As the play progresses, the generic conventions of conflict and characterisation continue to endorse the capitalist ideology. As Willy’s world continues to collapse, Charley tries to help Willy offering him a job and giving him money to take home. This behaviour shows that capitalists do not have to be dehumanized human beings. Charley’s behaviour as he continues to function in the capitalist society shows how he has not lost his capacity to sympathize with those who have not succeeded. Throughout the play, Charley continues to help and aid Willy asking if ‘everything all right?’ when he starts to act in the past as well as offering him a job so he ‘don’t have to go on this way’. Charley’s continued sympathy and compassion towards Willy while still succeeding the capitalist society makes it evident to the readers how the capitalist system endorses success both personally and financially. Thus, it is evident to the reader that life in a capitalist society can be prosperous without causing a depletion of character.

The play endorses the idea of success dictating a person’s wealth. This can be seen through the generic convention of characterisation. The character of Bernard is displayed throughout the play as the logical extension of his father, Charley, and his values. During his first appearance, Bernard is described by the stage directions as ‘earnest and loyal’. He is solely focused on studying as he tries to help Biff with his schooling however his modesty can also be seen as a reflection of the rivalry between the neighbours, causing Bernard to come across a more timid character trying to avoid the trials and tribulations of his father and Willy. This attitude is also reflected throughout his character as his work ethic can be read to function as a curative against the extremes of the Loman family. This becomes evident as Bernard tries to help Biff saying ‘He’s got to study, Uncle Willy’ allowing the readers to see how he is a hard working character despite the bad influences around him. When we next see Bernard as a grown man, it becomes evident that he is much closer to the myth of the American Dream that preoccupies Willy than to the world of business, and that he embodies the ideal of social success. His success according to normative expectations is triumphant as he is married with two sons while the Loman sons have turned into lonely outcasts unable to establish emotional and long-term relationships. Moreover, Bernard is no longer seen as submissive as he has become a ‘self-assured young man’. This description suggests that it was indeed possible to attain a level of success in a capitalist society while remaining an honest human being.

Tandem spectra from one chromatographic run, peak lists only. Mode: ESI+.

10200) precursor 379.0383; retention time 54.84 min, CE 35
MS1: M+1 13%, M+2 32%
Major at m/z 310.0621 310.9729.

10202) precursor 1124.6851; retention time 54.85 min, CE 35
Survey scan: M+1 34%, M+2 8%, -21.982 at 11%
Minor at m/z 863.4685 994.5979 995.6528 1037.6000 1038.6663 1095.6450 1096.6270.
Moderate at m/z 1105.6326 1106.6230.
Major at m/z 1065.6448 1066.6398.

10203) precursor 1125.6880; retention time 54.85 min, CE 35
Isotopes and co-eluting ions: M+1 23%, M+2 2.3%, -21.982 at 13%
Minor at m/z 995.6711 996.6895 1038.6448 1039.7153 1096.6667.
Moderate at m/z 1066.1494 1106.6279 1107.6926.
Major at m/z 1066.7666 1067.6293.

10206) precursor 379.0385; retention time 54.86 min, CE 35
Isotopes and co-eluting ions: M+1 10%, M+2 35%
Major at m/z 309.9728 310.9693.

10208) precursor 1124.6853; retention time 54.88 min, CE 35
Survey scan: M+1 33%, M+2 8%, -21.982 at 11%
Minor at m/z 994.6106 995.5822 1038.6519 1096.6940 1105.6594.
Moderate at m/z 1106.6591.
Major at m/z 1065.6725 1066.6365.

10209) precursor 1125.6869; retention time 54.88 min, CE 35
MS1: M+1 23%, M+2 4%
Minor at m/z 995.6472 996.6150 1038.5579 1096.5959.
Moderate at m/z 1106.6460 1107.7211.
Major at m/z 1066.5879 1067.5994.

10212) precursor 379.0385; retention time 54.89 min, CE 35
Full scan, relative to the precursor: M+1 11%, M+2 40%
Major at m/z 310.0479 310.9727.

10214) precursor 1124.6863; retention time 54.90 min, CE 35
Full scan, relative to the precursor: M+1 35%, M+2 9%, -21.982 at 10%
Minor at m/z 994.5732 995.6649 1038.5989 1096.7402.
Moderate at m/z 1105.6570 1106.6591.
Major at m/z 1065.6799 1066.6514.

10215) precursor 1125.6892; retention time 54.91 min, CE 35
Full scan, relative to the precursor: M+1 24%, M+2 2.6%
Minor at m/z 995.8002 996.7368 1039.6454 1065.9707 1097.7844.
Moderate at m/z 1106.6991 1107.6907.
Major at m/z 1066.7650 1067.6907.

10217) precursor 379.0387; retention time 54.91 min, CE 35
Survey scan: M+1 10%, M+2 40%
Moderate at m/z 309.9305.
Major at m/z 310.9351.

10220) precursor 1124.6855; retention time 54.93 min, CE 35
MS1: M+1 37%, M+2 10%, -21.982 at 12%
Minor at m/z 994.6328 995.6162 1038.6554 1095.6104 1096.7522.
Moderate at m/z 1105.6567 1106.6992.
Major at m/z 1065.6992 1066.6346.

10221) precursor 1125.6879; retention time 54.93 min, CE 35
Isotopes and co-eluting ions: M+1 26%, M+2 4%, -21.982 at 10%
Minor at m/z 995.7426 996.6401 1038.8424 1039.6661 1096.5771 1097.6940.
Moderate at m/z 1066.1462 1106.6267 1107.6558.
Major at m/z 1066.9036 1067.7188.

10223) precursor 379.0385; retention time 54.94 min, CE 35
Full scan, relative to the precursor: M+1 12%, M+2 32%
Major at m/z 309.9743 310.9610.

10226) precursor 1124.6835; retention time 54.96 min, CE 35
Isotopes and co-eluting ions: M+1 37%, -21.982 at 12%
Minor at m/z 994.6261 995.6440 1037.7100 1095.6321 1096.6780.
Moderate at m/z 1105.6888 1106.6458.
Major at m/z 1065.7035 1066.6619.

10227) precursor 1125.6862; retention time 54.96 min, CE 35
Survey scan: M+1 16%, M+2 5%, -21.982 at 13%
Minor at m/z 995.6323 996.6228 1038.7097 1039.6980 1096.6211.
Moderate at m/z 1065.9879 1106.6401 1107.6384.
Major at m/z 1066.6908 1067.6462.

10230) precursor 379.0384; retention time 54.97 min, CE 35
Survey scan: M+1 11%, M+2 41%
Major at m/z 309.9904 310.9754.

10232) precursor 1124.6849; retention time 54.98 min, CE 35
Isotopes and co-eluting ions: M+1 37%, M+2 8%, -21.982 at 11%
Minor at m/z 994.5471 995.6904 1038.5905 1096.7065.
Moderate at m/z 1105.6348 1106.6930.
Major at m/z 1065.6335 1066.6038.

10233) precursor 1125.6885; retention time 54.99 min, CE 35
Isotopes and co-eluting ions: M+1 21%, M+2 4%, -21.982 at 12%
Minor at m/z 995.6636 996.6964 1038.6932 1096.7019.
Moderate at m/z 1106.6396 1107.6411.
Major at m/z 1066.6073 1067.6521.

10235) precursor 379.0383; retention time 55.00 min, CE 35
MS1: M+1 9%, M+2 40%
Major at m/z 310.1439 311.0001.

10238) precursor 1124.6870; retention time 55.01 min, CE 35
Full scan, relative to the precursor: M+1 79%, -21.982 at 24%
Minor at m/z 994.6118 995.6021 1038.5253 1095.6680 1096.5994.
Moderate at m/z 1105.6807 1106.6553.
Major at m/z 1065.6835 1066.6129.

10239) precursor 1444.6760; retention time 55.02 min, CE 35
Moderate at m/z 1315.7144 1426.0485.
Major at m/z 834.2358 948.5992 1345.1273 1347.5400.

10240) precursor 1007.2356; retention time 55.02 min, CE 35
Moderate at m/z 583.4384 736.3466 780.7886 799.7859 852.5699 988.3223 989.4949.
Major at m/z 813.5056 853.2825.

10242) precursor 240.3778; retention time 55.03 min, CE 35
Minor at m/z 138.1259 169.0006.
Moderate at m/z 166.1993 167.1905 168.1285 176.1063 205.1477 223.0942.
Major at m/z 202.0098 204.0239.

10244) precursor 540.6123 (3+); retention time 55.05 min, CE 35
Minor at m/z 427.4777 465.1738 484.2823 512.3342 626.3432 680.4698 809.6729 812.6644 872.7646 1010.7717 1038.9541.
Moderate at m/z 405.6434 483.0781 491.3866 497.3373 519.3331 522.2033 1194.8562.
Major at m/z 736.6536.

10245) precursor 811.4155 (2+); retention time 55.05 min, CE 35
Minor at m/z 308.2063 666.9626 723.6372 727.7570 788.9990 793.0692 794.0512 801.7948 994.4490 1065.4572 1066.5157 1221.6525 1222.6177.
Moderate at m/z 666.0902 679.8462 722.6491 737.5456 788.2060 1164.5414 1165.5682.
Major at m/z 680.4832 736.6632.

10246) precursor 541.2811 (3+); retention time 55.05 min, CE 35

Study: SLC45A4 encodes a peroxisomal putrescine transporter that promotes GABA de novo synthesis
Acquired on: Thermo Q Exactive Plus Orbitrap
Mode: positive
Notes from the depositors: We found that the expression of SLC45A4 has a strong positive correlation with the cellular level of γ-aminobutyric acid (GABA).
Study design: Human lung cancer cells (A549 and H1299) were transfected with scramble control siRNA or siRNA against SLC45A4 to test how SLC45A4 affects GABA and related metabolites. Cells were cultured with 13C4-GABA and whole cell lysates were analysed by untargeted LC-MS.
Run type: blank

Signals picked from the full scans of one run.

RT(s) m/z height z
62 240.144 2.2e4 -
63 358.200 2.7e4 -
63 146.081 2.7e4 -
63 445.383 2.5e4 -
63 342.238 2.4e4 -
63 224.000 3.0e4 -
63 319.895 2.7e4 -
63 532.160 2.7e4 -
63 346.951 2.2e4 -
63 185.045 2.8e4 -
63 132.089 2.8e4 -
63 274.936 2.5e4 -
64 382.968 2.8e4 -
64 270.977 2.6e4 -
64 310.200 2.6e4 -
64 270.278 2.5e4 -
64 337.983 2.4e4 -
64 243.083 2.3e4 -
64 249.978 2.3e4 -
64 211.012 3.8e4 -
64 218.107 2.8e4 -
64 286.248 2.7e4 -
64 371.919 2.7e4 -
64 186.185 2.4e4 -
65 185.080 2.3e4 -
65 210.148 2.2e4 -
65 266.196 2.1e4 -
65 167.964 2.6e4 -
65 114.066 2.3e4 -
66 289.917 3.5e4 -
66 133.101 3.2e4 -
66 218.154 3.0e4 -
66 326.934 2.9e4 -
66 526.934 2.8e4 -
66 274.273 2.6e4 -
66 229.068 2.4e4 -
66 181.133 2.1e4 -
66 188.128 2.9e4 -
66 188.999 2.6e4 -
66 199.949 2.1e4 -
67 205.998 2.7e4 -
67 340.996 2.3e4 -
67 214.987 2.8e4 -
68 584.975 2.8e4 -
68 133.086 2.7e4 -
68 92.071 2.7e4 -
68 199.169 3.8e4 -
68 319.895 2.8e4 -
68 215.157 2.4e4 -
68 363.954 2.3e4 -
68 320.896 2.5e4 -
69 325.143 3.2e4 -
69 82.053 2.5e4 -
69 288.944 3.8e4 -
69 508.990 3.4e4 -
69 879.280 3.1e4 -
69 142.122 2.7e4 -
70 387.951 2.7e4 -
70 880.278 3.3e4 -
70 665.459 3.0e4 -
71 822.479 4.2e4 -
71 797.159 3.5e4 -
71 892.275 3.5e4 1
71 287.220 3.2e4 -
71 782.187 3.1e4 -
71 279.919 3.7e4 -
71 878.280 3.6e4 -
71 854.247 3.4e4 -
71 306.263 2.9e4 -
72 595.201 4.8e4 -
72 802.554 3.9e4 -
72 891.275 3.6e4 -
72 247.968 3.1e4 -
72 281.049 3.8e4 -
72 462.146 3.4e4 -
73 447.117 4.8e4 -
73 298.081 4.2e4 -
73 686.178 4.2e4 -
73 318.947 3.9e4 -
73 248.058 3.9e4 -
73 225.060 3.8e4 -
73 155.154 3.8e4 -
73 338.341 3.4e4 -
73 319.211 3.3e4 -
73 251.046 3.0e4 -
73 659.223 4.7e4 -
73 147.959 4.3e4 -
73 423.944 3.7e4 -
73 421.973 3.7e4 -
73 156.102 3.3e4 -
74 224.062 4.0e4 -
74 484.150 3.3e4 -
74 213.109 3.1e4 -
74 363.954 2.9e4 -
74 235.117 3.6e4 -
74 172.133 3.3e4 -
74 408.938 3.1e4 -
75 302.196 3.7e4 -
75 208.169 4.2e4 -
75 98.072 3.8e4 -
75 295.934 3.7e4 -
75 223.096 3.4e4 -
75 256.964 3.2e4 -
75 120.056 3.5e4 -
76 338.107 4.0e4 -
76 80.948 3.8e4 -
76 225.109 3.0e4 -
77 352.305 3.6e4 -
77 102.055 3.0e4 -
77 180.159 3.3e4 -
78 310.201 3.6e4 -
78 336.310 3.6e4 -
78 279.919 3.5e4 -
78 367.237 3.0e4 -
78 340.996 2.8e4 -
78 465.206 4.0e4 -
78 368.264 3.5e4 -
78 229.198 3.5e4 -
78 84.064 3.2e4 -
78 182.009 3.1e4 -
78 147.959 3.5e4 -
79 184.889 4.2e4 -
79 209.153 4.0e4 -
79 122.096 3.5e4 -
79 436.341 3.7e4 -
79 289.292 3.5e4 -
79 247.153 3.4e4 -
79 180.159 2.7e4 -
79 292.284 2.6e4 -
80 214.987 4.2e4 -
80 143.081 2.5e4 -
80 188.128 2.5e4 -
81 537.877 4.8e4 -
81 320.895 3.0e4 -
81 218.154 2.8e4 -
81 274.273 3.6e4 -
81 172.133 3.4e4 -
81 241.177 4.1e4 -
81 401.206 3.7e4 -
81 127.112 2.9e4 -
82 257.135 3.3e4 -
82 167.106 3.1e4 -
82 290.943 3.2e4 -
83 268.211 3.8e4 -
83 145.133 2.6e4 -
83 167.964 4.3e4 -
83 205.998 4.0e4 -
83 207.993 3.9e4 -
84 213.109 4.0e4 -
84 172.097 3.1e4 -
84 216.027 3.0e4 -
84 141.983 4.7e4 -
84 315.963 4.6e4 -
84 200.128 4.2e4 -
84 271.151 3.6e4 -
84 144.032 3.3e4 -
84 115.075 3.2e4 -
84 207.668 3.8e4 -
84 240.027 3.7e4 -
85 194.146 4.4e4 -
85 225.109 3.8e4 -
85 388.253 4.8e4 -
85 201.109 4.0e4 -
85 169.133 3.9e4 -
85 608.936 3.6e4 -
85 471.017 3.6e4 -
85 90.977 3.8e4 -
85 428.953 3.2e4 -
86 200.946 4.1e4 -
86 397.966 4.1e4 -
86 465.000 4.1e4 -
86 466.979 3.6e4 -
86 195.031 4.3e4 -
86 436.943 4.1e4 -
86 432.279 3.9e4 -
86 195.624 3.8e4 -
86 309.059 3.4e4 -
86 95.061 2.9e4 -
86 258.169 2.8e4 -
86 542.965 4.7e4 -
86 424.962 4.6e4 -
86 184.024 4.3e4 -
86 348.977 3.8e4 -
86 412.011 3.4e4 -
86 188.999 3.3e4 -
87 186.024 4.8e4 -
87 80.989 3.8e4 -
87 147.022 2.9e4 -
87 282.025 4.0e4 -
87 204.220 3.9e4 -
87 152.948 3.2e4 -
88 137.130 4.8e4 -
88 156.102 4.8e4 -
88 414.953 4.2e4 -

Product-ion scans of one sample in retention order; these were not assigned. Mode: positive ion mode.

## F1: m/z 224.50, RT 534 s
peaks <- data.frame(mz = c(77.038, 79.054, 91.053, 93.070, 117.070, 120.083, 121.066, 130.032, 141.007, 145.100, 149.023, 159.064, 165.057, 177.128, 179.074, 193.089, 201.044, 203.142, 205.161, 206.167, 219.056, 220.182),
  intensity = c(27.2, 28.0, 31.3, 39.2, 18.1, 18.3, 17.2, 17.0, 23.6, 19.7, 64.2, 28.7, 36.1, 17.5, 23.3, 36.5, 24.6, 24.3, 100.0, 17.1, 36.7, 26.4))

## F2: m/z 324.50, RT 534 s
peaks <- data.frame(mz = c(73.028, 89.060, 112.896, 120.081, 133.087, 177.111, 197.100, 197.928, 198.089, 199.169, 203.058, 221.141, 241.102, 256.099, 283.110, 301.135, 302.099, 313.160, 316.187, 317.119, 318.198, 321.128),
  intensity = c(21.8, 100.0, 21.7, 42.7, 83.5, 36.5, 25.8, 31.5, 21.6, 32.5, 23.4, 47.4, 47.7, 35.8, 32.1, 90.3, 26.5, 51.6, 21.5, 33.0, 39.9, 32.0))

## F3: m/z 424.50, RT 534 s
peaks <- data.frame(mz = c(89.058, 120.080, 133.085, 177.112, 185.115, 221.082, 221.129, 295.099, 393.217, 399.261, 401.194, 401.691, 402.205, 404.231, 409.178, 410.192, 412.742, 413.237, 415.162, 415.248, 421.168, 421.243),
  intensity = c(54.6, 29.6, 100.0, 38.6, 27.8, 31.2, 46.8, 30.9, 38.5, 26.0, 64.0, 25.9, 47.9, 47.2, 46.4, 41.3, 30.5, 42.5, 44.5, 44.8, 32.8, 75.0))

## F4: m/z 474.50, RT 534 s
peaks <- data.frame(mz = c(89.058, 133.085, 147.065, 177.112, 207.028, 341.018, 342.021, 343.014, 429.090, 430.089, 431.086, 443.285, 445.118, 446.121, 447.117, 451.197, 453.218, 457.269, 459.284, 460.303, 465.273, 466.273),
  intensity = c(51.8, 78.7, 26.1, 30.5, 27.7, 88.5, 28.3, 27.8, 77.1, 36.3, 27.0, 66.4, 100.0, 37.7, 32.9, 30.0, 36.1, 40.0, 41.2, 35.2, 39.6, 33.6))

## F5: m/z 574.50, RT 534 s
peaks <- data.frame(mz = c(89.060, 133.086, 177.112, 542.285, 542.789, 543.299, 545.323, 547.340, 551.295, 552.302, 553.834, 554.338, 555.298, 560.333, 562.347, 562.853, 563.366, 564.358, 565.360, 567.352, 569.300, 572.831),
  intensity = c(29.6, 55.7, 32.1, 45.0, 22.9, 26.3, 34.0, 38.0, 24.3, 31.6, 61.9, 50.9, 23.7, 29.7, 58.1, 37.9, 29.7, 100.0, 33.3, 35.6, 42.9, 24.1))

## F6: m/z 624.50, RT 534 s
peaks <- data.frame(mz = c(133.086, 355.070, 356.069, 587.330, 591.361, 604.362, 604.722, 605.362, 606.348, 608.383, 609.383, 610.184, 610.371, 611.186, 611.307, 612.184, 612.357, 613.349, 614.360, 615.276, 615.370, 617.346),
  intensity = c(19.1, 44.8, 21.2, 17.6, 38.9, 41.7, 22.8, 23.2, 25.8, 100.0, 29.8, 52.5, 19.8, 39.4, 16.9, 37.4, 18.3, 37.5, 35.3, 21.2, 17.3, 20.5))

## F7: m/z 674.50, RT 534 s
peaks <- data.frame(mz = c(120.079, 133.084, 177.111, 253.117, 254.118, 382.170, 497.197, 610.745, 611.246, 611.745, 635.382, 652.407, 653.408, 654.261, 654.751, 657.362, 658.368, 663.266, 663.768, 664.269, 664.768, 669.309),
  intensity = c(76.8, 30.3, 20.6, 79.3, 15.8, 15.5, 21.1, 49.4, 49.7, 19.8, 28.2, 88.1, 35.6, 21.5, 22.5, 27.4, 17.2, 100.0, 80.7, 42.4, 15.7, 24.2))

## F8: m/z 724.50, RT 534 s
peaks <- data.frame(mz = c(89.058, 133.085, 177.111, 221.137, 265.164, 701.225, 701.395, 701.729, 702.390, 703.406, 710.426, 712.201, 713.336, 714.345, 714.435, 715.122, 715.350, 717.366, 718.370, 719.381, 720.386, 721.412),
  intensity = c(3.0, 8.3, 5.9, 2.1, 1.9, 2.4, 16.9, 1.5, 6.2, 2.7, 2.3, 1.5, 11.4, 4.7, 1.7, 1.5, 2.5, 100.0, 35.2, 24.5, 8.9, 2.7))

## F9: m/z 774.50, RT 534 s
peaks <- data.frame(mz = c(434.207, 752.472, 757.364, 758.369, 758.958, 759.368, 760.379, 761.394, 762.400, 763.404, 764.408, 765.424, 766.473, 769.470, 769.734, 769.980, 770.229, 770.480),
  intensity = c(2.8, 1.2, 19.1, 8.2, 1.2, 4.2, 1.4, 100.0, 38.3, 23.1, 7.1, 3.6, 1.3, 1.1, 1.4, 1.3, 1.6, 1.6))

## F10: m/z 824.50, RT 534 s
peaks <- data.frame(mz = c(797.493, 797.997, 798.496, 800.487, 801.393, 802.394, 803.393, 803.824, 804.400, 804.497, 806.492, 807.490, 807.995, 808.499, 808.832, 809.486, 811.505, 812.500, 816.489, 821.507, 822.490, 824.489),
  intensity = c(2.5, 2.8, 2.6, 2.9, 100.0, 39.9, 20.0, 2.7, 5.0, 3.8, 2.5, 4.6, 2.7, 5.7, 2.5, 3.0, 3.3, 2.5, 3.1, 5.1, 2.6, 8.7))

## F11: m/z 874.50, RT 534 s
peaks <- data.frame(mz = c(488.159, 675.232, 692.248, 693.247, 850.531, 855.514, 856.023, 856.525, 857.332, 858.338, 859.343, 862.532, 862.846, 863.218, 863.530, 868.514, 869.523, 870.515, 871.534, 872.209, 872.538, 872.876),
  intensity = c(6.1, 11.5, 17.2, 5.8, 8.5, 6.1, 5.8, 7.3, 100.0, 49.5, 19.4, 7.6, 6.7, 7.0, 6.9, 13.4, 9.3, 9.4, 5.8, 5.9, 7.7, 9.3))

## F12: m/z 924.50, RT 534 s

On a first glance, Death of a Salesman can be read as a text which discusses personal issues. However, when looked at deeper, it can be seen that Arthur Miller has employed a range of generic conventions such as conflict, characterisation and setting to reflect on the capitalist ideology and the value system of success which stems from it. 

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The Ideology Of Capitalism In The Death Of A Salesman. (2021, December 16). GradesFixer. Retrieved September 22, 2022, from